Seal of Dane County County of Dane
County Executive's Office

Dane County Clean Air Coalition, MGE and UW Launch New Program to Reduce Summer Ozone Pollution

April 22, 2005
Dave Merritt, Project Coordinator (608) 266-9063
County Executive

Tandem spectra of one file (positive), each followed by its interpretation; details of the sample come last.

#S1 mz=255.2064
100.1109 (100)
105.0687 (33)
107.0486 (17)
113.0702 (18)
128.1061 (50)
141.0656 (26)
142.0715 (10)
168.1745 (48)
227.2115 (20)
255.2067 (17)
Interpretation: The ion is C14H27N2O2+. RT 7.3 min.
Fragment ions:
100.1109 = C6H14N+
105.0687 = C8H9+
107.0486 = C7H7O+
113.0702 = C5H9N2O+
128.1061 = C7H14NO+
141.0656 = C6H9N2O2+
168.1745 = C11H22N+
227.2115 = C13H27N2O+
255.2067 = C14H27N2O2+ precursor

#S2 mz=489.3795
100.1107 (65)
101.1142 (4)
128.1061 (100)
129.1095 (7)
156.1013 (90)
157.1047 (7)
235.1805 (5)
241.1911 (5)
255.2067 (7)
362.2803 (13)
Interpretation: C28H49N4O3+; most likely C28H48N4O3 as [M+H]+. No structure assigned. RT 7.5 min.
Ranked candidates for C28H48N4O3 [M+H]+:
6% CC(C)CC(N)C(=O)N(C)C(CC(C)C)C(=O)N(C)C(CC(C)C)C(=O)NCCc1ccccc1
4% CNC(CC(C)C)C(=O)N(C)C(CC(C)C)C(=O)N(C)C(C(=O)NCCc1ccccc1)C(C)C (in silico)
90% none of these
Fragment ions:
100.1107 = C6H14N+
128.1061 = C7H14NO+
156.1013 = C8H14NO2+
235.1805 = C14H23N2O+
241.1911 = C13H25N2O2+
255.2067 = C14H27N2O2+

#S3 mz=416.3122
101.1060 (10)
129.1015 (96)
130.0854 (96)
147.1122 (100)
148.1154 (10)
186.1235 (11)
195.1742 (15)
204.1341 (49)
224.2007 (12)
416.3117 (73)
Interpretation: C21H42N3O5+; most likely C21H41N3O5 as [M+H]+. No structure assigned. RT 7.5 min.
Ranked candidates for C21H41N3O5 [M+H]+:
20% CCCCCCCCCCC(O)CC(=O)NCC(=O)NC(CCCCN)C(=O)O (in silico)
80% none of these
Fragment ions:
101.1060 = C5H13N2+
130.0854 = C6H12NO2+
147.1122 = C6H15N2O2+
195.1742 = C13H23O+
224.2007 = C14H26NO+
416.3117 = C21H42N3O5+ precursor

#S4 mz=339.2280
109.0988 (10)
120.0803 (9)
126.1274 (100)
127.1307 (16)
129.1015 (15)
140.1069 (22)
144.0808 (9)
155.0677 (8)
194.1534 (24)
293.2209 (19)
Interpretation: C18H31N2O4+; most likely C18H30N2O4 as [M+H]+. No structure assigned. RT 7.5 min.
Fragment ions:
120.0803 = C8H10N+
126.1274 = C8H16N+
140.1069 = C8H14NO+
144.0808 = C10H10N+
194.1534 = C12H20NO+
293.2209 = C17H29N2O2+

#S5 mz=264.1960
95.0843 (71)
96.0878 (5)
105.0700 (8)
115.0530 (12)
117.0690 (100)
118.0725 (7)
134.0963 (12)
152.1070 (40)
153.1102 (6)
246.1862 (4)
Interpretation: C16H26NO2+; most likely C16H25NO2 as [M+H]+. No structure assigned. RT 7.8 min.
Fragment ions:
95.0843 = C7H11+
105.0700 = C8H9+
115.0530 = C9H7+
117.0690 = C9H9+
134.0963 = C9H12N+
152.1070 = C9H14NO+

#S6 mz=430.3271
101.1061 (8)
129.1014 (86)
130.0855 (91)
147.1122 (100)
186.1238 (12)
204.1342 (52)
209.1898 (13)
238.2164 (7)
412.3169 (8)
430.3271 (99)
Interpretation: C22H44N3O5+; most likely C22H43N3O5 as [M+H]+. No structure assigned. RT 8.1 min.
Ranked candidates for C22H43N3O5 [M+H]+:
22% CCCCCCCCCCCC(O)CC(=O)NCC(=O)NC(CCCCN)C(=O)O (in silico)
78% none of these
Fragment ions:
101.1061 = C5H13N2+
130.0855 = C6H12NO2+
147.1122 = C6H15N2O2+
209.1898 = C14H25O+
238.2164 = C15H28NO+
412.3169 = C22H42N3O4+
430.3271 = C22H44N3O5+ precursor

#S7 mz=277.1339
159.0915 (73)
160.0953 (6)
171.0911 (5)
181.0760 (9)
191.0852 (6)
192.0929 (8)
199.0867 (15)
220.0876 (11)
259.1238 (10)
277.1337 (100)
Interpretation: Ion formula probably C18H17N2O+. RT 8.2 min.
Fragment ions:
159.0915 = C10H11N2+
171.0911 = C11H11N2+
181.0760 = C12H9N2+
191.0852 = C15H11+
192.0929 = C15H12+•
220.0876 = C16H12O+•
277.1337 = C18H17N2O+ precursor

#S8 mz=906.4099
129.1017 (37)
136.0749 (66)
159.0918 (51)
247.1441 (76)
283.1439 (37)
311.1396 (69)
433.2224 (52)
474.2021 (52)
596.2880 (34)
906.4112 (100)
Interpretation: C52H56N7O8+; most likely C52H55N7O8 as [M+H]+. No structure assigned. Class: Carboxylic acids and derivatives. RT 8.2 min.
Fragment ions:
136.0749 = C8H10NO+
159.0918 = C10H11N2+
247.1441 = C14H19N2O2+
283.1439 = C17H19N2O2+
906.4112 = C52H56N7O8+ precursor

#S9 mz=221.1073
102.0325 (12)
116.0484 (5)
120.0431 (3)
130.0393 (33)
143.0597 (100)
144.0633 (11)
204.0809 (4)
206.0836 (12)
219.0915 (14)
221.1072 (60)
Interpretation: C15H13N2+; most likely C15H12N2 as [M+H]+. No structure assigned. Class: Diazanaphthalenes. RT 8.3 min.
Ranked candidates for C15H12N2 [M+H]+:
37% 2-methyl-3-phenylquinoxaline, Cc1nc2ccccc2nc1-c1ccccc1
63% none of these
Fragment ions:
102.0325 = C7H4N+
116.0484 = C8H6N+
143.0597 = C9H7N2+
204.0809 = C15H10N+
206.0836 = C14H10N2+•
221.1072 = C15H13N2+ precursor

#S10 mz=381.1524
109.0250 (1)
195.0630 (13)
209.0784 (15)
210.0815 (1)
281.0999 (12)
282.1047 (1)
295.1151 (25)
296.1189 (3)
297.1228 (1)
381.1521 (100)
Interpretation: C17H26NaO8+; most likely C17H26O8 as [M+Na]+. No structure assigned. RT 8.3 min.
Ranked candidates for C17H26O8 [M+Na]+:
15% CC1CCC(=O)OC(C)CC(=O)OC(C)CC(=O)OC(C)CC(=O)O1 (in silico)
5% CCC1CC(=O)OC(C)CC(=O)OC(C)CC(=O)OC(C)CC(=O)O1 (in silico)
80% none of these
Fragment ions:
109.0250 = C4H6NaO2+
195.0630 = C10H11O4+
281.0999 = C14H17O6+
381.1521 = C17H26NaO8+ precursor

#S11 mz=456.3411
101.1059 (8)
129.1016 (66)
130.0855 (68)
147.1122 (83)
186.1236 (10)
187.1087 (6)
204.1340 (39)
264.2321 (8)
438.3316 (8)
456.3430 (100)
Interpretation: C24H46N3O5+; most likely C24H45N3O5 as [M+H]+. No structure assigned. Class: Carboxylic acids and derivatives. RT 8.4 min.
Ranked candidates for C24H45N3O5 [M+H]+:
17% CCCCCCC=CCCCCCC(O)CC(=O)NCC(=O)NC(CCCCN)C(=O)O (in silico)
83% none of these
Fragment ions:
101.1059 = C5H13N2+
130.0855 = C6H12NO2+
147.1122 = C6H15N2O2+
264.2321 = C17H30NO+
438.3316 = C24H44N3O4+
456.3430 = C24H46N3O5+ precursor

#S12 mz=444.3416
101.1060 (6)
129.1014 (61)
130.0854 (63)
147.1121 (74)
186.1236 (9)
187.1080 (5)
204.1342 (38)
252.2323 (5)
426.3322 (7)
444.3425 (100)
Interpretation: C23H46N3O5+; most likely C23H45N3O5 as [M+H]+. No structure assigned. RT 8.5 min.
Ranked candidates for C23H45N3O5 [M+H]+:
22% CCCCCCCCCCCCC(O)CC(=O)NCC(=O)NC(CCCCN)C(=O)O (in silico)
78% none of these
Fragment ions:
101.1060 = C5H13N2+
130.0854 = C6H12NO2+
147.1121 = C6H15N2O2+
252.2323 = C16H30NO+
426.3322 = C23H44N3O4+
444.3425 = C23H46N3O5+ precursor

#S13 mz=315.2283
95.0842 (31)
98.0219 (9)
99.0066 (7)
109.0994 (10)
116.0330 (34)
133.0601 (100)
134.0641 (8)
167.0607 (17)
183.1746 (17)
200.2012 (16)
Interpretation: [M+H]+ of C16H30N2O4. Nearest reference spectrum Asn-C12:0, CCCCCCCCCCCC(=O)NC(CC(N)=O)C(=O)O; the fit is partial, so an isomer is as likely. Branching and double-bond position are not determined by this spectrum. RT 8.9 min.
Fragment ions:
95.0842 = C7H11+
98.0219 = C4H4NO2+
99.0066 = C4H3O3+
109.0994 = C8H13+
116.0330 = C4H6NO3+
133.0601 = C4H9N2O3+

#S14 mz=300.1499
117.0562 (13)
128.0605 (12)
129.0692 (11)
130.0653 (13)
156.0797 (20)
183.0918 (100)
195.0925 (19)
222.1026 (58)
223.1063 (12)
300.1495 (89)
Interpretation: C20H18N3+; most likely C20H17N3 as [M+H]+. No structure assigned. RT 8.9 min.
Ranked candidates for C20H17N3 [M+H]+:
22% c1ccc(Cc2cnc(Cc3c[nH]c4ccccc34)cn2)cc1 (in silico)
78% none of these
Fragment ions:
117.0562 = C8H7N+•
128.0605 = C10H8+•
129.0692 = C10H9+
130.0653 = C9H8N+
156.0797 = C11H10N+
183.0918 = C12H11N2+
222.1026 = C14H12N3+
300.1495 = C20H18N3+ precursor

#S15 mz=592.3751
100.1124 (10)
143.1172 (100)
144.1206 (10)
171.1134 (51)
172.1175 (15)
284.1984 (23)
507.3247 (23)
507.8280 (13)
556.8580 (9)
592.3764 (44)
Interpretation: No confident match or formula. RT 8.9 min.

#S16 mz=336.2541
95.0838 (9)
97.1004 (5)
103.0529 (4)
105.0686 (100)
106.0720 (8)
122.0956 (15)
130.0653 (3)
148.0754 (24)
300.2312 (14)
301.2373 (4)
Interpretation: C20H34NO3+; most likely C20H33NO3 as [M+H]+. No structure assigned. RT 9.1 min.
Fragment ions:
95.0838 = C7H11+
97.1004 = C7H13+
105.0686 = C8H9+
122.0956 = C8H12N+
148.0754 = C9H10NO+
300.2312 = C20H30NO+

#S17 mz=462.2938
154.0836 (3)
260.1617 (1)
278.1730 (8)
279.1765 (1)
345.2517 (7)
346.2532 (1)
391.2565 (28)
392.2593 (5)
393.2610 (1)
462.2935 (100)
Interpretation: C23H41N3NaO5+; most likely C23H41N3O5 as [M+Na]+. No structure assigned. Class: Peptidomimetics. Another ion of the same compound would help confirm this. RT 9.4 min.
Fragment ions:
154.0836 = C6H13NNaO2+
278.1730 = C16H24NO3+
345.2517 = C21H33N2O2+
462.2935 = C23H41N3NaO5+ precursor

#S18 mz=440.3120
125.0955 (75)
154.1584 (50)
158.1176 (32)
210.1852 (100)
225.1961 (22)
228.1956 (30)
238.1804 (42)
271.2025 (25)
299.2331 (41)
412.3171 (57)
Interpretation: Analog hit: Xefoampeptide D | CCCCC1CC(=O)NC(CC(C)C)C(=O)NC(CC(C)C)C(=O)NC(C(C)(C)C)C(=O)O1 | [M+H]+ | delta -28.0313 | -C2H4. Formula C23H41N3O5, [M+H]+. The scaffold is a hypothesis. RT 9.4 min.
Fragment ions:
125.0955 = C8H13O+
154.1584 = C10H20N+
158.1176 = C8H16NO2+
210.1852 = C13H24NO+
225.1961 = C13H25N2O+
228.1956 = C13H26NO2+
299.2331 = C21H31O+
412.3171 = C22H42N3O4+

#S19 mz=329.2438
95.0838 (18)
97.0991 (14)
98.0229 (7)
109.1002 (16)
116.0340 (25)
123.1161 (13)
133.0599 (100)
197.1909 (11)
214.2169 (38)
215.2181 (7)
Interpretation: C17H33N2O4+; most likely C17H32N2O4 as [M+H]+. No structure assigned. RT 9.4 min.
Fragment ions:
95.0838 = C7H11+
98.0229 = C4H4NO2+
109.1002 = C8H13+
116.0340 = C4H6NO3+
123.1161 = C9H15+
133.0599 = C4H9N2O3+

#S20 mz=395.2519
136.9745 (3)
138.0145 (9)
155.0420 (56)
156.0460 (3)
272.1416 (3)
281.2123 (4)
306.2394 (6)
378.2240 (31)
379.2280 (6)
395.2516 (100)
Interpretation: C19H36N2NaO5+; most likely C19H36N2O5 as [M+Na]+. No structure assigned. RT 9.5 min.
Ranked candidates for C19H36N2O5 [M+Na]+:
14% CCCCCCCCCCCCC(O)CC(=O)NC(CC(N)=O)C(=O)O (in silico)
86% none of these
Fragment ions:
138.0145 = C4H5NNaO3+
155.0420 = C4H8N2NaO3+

The Dane County Clean Air Coalition today announced a new voluntary program to help reduce harmful summer ozone pollution. The $50,000 initiative, funded by the University of Wisconsin-Madison and Madison Gas & Electric Co. (MGE), will reduce ozone-causing volatile organic compound (VOC) emissions by 19 tons per year, which is equivalent to removing 450 cars from the highways in Dane County. MGE committed $30,000 to the joint-initiative, which allowed 50 of 77 gas stations in Madison to be outfitted with pressure-vacuum vent caps on the stations large gasoline storage tanks. These caps help hold in harmful gas vapors that contain VOCs. UW-Madison, in partnership with Dane County, City of Madison and Briggs & Stratton Company, provided $20,000 in funding that will allow residents to exchange their old gasoline storage can for a free environmentally friendly gas can. This program is a part of MGE and UW-Madison’s efforts to improve air quality in Dane County. Both parties committed to funding VOC reductions in voluntary agreements before the construction of the West Campus Cogeneration Facility. Old gas cans emit a substantial amount of pollutants into the air. In fact, the estimated 167,000 gas cans in Dane County contribute roughly 1.2 tons of air pollution a day. That is equal to the same amount of VOCs generated by 14,000 cars on our highways. Additionally, a substantial amount of gasoline is spilled each year that can contaminate our water and soil. It is estimated that Americans while filling up lawnmowers, boat motors and stranded cars spill more than 9 million gallons of gasoline every year – the equivalent of an oil supertanker. “Protecting our environment must be a real partnership,” said Dane County Executive Kathleen Falk. “This program shows how working cooperatively the Dane County Clean Air Coalition can make a difference by offering citizens another way they too can help improve the air we breathe.” VOCs and nitrogen oxides are the two types of air pollution that combine with sunlight and heat to produce ground-level ozone. In past years, ozone pollution in Dane County has reached unhealthy levels for sensitive groups – children, older adults and people with asthma. Approximately, 40,000 Dane County residents suffer from asthma. “MGE is committed to protecting the environment while providing reliable energy,” said Gary Wolter, MGE’s chairman, president and CEO. “As a member of the Clean Air Coalition, we took steps to reduce VOCs to improve the community’s air quality.” "Fighting ozone and keeping our air healthy is a priority, and this program is a way to help spread an environmental ethic on a household level,” said Rob Kennedy, UW-Madison senior transportation planner. A free gas can exchange event will take place in Madison on Saturday, June 11, 2005, at Franklin Field, 1402 Wingra Creek Parkway. Dane County residents can get a free spill-proof, environmentally friendly gas can by turning in their old empty plastic or metal cans. There is a limit of two new Briggs & Stratton 2½ gallon gas cans per household while supplies last. The Dane County Clean Air Coalition is a private/public partnership of businesses, schools, government agencies and citizens working together to voluntarily reduce air pollution, keep our air healthy and help ensure that Dane County continues to meet state and federal air quality standards. ### Dane County Clean Air Coalition Members: City of Madison, Dane County, Greater Madison Chamber of Commerce, Kraft Foods, Madison Area Metropolitan Planning Organization, Madison Gas & Electric Company, Madison Metropolitan School District, Petroleum Marketers Association of Wisconsin, University of Wisconsin-Madison, Wisconsin Department of Administration, Department of Health and Family Services, Wisconsin Department of Natural Resources and Wisconsin Petroleum Council.